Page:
Mozambique Eurobond Default Heralds Lengthy Uncertainty, Fitch Says

MAPUTO (Capital Markets in Africa) – Fitch Ratings-London-20 January 2017: Mozambique’s failure to pay USD59.8m in interest on a sovereign Eurobond points to an extended period of uncertainty as the country seeks to restructure its debt, Fitch Ratings says. It has no sovereign rating impact because Fitch already downgraded Mozambique’s Long-Term Foreign Currency Issuer Default Rating to ‘RD’ in November after confirmation that a state-owned enterprise missed a payment on a sovereign-guaranteed loan in May 2016.

Mozambique’s Economy and Finance Ministry announced on 16 January that it would not make the payment on its 10.5% dollar-denominated bond maturing in 2023. The Ministry said that Mozambique’s debt payment capacity is extremely limited in 2017, and does not allow room to make the scheduled interest payment. This indicates that payment during the 15-day grace period is unlikely.

A presentation to creditors published by the Mozambican authorities late in October 2016 implied a potential renegotiation of external debt to private creditors. The presentation said that Mozambique’s primary objective is “to resume relations with the IMF… to stabilize the economy and restore [the] confidence of the international community,” but this would require putting government and government-guaranteed debt on a sustainable path.

However, it is unclear when and how negotiations with creditors might proceed. Bondholders still want details of potential IMF support and an audit of Mozambique’s SOEs to be completed before they will discuss debt restructuring, Bloomberg said today, citing an advisor to a group of bondholders who added they might hold “preliminary talks”. It is unclear how potential inter-creditor disputes may play out.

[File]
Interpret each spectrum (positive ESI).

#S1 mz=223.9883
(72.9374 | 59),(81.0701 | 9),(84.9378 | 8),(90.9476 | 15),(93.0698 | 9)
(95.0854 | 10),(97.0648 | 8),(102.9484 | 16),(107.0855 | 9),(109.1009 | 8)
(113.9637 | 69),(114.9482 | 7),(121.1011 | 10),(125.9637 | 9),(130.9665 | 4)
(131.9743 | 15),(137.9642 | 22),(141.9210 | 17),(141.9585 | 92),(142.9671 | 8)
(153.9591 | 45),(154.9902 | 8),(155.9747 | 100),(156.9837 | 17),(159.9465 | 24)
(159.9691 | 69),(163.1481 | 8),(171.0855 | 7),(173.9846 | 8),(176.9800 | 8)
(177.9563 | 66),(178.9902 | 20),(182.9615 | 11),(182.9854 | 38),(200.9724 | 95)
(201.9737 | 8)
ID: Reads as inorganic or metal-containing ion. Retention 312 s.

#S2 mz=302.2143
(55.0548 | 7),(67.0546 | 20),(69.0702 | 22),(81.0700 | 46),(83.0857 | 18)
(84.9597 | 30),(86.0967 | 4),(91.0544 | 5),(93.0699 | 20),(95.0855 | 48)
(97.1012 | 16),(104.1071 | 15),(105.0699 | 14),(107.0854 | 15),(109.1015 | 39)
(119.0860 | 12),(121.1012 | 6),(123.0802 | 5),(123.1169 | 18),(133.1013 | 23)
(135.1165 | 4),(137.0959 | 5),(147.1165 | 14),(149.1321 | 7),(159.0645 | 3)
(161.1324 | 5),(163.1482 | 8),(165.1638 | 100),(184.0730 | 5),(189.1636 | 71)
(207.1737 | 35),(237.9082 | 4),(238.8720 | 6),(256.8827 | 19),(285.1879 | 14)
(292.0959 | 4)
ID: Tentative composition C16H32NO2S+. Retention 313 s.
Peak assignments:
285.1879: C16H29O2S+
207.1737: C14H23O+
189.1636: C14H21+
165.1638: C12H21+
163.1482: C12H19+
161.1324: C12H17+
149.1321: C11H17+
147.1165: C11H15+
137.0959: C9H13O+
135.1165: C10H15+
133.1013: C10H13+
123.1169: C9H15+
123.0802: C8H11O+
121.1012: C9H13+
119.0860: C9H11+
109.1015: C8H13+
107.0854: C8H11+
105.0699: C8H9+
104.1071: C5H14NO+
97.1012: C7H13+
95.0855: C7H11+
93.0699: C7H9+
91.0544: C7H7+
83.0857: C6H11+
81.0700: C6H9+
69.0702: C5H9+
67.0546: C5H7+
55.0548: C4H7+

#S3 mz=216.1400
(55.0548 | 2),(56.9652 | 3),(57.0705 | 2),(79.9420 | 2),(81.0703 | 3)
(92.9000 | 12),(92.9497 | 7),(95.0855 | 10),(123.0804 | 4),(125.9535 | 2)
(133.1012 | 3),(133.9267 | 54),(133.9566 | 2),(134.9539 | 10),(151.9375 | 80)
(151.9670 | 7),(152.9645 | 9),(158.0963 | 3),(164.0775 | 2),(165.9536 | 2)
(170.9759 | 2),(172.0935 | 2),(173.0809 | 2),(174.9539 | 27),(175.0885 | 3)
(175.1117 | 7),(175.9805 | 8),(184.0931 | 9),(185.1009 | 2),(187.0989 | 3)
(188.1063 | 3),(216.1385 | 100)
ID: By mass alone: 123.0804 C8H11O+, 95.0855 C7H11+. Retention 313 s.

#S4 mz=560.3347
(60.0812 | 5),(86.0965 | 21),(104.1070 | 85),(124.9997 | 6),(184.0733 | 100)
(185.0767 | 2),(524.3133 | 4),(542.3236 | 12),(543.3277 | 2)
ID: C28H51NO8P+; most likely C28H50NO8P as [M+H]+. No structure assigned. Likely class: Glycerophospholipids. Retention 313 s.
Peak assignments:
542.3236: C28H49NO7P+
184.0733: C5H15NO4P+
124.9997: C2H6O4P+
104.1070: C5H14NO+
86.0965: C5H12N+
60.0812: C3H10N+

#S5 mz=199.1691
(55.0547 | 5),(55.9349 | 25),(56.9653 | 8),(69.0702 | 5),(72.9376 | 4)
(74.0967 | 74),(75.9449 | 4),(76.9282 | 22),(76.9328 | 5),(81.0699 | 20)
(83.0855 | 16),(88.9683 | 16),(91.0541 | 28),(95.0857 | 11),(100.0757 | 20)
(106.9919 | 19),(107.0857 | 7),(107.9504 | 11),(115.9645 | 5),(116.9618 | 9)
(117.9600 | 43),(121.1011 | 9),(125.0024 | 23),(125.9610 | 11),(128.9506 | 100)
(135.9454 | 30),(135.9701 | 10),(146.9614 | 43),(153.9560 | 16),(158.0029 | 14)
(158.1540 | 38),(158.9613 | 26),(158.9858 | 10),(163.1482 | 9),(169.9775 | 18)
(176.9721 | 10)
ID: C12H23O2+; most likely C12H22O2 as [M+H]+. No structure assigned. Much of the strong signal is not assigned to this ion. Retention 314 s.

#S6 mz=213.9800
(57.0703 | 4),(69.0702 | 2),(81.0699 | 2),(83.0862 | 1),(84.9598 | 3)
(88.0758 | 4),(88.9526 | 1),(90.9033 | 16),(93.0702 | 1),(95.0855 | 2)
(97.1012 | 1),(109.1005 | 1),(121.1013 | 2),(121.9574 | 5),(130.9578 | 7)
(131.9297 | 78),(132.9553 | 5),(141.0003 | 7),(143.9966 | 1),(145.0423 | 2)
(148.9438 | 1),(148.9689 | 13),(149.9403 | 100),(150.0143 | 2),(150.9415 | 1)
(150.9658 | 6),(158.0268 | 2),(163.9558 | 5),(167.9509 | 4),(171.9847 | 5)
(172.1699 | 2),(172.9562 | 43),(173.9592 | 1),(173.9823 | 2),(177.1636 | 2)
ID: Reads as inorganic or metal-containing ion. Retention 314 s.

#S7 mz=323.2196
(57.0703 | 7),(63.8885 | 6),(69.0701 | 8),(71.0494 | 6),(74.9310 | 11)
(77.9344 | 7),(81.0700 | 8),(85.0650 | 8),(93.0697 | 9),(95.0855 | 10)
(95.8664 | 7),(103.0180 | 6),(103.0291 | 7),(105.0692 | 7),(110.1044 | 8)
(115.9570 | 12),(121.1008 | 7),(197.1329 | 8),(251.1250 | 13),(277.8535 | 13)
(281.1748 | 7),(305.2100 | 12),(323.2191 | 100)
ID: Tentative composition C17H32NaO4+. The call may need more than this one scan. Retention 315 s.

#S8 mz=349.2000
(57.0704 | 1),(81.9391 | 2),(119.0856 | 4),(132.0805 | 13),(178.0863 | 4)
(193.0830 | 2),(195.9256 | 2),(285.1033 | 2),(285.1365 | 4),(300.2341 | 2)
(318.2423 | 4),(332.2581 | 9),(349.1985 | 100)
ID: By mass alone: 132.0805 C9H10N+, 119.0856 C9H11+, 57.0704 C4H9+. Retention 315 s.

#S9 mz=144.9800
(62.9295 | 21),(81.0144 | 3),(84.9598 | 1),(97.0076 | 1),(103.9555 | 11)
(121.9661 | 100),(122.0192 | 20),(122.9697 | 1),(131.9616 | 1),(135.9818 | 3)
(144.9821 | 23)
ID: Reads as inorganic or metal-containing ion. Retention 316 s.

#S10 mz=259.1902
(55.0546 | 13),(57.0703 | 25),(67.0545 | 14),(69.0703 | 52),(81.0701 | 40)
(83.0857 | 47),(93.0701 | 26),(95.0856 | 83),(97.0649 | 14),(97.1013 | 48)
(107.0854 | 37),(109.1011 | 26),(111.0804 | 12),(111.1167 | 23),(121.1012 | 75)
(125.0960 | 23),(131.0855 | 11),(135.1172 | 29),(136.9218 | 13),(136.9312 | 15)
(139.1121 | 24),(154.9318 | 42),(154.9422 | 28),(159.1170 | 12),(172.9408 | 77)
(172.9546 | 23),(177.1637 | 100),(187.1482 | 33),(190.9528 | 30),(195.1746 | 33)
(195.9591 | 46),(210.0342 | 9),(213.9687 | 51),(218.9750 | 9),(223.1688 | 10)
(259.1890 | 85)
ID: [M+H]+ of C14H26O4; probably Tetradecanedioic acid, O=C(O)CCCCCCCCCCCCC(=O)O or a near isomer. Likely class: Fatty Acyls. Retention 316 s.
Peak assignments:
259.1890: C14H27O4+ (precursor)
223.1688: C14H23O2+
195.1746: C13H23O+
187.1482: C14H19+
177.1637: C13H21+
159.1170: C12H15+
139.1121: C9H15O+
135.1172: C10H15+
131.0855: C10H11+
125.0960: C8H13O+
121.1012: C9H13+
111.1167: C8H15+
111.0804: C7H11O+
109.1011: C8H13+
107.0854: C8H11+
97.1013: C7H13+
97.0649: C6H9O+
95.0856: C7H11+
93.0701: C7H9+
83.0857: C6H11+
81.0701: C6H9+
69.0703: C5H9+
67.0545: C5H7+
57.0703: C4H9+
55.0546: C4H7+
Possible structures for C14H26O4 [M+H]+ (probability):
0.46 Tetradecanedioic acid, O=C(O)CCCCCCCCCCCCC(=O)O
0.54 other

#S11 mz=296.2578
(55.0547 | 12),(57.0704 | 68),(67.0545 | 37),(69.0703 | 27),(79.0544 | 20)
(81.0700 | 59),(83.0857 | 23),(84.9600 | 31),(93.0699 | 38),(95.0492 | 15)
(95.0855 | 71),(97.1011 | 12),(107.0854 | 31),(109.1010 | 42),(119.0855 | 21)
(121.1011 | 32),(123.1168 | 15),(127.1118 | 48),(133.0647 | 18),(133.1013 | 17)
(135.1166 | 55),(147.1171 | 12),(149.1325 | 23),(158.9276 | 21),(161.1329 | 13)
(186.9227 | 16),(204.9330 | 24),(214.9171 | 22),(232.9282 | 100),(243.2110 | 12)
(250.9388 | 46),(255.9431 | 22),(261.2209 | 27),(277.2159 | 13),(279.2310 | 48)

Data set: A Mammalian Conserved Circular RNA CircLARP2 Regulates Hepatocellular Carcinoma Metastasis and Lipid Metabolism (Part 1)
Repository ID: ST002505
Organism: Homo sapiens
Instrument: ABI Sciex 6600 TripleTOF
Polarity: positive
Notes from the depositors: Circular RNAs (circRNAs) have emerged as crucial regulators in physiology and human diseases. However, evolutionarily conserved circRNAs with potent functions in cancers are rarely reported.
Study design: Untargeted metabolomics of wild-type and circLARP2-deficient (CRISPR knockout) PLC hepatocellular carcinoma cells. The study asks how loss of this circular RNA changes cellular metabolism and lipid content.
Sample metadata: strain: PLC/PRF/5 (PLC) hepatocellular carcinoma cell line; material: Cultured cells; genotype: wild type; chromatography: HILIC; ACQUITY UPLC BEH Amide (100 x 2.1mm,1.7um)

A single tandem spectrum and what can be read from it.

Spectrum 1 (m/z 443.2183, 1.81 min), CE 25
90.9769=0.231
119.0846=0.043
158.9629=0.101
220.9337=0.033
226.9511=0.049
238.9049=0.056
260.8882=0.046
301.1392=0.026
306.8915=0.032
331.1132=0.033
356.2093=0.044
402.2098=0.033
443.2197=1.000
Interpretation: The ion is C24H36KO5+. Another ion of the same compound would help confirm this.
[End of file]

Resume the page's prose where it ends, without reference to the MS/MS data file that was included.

The process of curing Mozambique’s default is therefore likely to be protracted. If Mozambique completes a debt restructuring with private creditors and issues new securities, we would raise its IDR from ‘RD’. Ratings would be assigned to the new securities to reflect our assessment of Mozambique’s credit profile. The Eurobond contains a collective action clause, in which any modifications or actions (including payments) may be made with the consent of 75% of bondholders.

An important component of our assessment would be whether debt to multilateral financial institutions and bilateral lending is rescheduled or restructured, as this represents around 83% of total external public debt (of which a quarter is held by the World Bank). Public debt has increased at one of the fastest rates of all rated sovereigns in the past three years, partly due to depreciation of the country’s currency (the metical), and was 130% of GDP at end-2016, double the ‘B’/’C’/’D’ median.

Restructuring of only commercial debt would leave Mozambique with relatively high public sector debt.

Recent rebounds in commodity prices may offer some support to Mozambique’s fiscal and external position in 2017, as would fresh IMF support. But our assessment would also take into account the recent history of very weak debt management and transparency.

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